Why Your Voice Isn’t Manlier, According To Science

Blame your testosterone levels.

Originally Published: 
A man in an office talking.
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Why do some men squeak? Simple. High-pitched voices exist thanks to vocal cords that aren’t as long, strong, or ready for good vibrations as others, Ingo Titze, Ph.D., executive director of the National Center for Voice and Speech, told Fatherly. Now, size isn’t everything. But the discrepancy does explain why some men aren’t all about that bass.

“The larynx is a sexual organ, because it’s very different between one sex to the other, and that has to do with how much testosterone there is compared to other hormones that balance it out,” Titze told Fatherly, adding that testosterone levels shape the length and musculature of the vocal folds, which vibrate to produce sound and ultimately dictate pitch.

Substantial vocal folds also explain why men tend to have deeper voices than women. During puberty, a surge of sex hormones causes vocal folds to lengthen and build up muscle, more so for boys who experience a spike in testosterone at this time.

On top of that, there’s a part of the vocal folds that vibrate and a part that does not, and the part that vibrates is about 60 percent longer, on average, in men. That’s why men speak at about 130 Hz, and women at around 190 to 200 Hz, and why pitch fluctuates with age as the concentration of sex hormones in the body rise and fall. (Titze assures us that the temporary testosterone decline from fatherhood won’t impact vocal pitch).

Men might also experience pitch changes as a result of injury to the vocal folds or disease and, if your voice suddenly changes pitch, it’s important to have your vocal cords checked out by a specialist. But don’t worry too much — the most common vocal disease Titze has seen has been acid reflux. “These days, people have a lot of reflux and those acids go onto vocal folds and change the tissue properties,” Titze says. “But there are many diseases and injuries that can happen in our larynx that can cause our overall pitch to change.”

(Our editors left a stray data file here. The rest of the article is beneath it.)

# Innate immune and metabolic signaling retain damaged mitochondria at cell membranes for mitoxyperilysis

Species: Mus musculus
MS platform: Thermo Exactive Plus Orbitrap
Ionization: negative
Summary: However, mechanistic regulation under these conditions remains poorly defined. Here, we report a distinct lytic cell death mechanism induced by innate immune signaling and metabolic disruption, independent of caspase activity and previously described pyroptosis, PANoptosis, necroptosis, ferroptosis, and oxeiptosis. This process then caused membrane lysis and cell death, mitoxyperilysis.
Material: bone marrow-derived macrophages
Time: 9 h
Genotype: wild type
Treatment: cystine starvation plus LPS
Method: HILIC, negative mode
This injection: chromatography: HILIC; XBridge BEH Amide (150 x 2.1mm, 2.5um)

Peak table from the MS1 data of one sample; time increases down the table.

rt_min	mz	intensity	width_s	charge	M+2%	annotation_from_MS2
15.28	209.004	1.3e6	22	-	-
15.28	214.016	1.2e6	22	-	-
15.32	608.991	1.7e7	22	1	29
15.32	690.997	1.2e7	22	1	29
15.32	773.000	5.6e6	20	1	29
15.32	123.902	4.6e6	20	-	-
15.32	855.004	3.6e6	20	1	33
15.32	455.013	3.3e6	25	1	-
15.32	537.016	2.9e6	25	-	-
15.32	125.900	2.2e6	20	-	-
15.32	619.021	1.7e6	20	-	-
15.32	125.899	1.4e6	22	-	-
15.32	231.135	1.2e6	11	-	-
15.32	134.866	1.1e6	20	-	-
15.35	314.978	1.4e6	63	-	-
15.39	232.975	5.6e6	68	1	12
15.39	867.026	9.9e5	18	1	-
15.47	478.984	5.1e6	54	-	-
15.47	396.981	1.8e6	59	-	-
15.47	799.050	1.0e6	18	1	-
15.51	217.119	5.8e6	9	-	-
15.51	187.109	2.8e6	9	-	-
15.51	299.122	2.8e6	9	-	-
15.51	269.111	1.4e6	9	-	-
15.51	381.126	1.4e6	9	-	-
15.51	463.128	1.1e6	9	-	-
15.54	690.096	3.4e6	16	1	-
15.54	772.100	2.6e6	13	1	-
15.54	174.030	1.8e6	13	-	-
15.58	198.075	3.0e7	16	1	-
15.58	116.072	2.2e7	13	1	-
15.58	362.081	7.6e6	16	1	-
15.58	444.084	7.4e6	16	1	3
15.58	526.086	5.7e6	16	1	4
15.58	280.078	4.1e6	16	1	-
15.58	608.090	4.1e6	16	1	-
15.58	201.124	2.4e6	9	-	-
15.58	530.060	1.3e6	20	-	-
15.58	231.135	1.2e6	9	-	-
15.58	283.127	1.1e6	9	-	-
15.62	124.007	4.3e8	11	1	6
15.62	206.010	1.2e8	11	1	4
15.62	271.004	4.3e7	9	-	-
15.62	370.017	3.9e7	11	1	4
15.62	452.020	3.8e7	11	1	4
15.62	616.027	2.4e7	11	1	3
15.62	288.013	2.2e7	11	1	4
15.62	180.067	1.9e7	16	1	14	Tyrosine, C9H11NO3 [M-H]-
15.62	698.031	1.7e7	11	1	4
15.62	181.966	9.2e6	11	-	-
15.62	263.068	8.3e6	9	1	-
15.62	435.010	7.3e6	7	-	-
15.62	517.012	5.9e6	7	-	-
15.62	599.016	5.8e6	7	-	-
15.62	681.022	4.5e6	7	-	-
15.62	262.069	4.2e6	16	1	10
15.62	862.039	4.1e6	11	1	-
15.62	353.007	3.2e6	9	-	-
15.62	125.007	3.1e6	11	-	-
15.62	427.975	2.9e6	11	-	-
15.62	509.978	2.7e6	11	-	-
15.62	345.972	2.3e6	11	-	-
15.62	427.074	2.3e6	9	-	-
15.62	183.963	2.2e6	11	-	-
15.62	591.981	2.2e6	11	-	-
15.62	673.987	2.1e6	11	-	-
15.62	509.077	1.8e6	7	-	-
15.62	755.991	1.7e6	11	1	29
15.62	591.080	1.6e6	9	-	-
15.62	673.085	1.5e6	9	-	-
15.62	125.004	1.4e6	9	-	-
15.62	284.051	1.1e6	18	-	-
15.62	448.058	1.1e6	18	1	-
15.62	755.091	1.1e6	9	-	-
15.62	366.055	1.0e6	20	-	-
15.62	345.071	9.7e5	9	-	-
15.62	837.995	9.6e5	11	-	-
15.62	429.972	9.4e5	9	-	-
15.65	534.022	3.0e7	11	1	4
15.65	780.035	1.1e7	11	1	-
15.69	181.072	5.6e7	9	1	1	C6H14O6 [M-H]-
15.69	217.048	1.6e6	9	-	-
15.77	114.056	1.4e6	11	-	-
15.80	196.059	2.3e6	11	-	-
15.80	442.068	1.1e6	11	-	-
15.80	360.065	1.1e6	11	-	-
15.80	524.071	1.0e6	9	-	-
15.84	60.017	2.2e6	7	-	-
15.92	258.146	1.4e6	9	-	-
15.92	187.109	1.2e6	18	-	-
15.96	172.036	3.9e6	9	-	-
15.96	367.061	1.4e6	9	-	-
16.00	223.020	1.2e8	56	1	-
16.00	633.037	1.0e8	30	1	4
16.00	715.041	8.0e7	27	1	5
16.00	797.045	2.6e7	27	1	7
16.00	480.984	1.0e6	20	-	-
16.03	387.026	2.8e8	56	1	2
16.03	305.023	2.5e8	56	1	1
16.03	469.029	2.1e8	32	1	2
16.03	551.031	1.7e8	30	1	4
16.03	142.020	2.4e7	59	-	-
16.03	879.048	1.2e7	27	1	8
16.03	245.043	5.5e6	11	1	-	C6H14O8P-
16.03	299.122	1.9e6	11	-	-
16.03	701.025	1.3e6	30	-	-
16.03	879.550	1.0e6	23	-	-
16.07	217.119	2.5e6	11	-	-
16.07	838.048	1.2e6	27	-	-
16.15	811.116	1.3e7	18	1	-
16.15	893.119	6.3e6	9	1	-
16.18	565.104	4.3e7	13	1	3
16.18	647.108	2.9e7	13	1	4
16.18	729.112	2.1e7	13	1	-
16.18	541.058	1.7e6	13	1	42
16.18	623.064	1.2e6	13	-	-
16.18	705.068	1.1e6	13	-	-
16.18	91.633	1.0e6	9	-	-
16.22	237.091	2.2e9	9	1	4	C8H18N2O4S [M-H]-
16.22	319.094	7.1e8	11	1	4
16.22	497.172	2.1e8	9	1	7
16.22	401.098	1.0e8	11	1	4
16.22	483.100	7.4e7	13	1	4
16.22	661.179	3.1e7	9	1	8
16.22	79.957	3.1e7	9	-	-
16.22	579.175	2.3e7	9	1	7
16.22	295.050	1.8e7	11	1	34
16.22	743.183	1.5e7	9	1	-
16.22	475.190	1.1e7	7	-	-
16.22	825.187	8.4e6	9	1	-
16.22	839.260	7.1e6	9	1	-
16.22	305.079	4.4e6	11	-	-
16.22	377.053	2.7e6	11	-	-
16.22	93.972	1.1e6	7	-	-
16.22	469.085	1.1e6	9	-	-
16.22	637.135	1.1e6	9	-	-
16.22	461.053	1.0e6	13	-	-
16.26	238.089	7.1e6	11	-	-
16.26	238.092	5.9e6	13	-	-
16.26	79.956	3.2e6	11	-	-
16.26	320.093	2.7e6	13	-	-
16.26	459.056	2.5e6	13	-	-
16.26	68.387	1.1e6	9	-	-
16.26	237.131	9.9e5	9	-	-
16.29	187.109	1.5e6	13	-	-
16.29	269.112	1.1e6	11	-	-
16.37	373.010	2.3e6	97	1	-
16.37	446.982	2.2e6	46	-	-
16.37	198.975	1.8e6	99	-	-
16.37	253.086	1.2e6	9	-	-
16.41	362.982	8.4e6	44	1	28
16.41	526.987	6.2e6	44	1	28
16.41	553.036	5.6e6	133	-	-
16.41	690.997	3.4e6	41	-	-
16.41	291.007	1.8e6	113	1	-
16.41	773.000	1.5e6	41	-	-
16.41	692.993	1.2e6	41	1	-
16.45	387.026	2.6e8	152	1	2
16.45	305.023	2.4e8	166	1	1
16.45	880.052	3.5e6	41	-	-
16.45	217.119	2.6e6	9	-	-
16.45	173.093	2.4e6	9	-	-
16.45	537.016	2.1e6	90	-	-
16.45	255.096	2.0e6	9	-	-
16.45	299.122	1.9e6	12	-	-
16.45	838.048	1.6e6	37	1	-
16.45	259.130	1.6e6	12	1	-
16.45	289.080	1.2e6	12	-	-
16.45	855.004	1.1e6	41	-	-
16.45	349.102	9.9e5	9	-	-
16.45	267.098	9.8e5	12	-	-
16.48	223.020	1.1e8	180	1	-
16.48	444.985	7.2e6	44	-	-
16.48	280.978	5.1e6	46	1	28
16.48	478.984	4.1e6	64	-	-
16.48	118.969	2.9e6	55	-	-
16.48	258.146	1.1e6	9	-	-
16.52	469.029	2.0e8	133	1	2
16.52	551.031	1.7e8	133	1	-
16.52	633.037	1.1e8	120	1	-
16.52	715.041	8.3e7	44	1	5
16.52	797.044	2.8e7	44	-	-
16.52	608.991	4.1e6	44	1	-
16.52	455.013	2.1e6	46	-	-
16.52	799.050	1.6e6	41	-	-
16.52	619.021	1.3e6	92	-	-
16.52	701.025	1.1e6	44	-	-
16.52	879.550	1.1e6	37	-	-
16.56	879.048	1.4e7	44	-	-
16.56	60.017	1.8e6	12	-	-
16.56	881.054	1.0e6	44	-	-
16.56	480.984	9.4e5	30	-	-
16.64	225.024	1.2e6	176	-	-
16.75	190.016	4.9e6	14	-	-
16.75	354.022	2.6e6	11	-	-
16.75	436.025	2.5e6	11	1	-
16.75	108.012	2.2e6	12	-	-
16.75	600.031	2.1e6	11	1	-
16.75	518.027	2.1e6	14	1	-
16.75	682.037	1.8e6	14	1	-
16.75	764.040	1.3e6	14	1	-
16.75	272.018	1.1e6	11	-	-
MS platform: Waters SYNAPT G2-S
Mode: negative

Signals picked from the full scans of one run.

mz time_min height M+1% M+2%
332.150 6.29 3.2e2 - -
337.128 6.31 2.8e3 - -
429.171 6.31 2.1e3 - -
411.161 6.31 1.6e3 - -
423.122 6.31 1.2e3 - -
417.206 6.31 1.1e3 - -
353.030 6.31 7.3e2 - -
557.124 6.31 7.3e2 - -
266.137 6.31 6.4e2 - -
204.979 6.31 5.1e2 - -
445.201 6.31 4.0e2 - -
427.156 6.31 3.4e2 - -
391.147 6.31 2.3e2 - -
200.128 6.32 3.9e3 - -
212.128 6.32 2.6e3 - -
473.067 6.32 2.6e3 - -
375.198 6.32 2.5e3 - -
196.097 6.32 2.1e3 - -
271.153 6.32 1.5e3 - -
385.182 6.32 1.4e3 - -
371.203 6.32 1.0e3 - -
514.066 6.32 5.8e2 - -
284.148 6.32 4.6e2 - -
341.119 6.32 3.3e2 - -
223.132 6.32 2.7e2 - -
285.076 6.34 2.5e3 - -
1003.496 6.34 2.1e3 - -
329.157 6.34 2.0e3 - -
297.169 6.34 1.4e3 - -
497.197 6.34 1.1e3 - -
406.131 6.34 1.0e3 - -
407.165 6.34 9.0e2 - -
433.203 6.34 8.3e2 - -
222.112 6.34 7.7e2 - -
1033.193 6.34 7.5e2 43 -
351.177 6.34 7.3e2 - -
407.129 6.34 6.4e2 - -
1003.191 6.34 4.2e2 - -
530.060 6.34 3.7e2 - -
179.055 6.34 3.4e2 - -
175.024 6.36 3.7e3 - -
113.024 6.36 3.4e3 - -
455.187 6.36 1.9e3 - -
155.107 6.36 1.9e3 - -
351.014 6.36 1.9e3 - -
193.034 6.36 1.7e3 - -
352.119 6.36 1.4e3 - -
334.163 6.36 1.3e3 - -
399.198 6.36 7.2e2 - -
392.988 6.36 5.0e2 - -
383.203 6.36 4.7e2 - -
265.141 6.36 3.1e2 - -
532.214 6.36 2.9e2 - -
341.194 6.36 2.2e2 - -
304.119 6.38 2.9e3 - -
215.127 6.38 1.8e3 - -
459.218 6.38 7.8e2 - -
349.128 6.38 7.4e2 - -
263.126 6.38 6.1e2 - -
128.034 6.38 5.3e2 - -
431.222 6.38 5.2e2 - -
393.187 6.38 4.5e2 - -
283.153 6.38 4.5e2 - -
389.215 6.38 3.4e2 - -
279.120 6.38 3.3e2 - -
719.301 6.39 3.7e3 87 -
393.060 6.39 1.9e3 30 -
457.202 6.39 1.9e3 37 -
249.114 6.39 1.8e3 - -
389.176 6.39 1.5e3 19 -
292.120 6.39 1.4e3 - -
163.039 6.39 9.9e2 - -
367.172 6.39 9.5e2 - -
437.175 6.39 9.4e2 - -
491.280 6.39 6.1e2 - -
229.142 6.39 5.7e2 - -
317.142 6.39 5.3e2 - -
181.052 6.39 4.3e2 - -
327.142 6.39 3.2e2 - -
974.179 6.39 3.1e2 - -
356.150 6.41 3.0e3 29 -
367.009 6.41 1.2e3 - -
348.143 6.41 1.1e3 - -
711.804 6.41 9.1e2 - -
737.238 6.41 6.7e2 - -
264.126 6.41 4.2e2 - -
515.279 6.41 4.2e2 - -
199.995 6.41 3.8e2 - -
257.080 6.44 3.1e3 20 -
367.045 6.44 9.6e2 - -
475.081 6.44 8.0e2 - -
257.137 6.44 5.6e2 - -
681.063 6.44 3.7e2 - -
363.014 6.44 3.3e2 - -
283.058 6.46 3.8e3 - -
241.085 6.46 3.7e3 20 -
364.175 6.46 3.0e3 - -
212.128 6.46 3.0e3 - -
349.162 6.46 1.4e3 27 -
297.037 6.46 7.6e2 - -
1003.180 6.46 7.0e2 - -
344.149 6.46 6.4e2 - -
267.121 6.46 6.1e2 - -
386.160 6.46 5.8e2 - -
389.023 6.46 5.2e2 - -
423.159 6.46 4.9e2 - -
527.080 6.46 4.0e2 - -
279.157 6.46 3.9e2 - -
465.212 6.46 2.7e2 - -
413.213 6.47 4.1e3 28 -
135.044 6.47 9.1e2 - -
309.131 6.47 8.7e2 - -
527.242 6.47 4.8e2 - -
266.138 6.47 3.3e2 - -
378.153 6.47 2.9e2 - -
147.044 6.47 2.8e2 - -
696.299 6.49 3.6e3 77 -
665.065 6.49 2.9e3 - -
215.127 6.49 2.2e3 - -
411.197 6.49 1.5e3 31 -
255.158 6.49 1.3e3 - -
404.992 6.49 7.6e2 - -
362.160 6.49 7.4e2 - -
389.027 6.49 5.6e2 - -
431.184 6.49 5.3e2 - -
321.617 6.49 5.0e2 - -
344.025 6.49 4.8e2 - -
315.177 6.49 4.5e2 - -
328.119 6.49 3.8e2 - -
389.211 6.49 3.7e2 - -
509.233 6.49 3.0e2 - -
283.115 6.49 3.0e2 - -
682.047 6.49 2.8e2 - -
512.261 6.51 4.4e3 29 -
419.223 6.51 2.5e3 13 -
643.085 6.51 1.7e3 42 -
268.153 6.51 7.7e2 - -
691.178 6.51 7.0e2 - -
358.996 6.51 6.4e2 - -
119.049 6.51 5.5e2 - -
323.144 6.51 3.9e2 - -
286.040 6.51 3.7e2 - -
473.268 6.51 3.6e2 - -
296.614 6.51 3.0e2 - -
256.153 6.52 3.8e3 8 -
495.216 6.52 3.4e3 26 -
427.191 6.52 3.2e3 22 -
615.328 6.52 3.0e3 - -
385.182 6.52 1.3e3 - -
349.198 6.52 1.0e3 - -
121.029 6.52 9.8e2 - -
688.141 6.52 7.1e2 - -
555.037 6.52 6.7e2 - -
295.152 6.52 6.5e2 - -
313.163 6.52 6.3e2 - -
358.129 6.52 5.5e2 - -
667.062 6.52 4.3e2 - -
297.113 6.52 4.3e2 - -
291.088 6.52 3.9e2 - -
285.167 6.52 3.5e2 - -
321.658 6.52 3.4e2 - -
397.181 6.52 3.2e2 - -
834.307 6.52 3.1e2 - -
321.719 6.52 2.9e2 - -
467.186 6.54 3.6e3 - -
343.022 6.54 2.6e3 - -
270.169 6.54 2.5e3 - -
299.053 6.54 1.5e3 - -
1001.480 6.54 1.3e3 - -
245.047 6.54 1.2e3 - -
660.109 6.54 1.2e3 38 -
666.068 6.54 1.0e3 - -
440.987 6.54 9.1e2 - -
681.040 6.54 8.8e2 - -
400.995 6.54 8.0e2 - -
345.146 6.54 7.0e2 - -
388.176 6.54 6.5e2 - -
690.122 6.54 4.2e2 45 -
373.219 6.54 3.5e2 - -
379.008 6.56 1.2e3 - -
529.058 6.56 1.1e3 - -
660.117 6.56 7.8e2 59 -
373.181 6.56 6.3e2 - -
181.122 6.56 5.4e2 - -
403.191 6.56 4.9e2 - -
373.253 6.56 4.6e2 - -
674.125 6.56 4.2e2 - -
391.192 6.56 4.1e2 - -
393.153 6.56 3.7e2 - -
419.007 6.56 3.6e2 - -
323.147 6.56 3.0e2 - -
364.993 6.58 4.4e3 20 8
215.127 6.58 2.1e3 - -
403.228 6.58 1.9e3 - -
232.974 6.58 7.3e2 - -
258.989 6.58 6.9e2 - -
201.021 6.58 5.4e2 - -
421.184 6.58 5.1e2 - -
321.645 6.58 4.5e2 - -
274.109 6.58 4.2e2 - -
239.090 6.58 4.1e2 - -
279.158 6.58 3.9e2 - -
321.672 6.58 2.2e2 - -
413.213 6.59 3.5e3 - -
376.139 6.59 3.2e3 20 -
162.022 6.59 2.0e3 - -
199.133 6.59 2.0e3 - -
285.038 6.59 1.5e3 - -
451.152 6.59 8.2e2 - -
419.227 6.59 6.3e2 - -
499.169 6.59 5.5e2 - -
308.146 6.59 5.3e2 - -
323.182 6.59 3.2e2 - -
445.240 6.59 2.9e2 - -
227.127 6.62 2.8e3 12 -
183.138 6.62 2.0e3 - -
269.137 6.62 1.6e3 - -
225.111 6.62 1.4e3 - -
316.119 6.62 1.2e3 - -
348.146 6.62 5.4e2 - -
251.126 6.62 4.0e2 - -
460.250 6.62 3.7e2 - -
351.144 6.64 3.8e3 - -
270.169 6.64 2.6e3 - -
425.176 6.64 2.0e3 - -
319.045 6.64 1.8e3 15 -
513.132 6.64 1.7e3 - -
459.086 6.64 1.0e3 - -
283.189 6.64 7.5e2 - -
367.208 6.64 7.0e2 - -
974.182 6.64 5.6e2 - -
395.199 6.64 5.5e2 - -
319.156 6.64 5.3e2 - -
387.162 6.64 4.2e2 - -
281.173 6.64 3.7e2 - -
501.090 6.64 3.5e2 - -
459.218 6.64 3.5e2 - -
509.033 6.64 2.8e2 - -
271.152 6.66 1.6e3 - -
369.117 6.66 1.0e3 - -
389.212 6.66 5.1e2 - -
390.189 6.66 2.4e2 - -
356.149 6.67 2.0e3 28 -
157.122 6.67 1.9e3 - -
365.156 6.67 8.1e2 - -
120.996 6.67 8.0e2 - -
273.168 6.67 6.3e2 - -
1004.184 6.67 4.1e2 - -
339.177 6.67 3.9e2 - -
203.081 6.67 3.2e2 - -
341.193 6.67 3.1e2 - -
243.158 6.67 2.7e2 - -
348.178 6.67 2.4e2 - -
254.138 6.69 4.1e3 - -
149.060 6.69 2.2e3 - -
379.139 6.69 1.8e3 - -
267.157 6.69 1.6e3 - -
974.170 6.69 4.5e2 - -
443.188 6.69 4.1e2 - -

Lifestyle decisions and environmental toxins, such as cigarette smoke, can also play a role in vocal changes. Adjusting some of these unhealthy habits can help with pitch, and exercise can help ensure that you maintain vocal muscle in your old age. Otherwise, there’s not much to do except embrace that Grandma and Grandpa are starting to sound alike. In fact, embrace your progressive vocal cords — pitch is as much cultural as it is physiological.

“You speak at a pitch that is modeled to you,” Titze says, noting that genders are becoming more equal across the board. “This equalization of gender we have a lot of in our culture right now does affect how people use their voices pitch-wise.”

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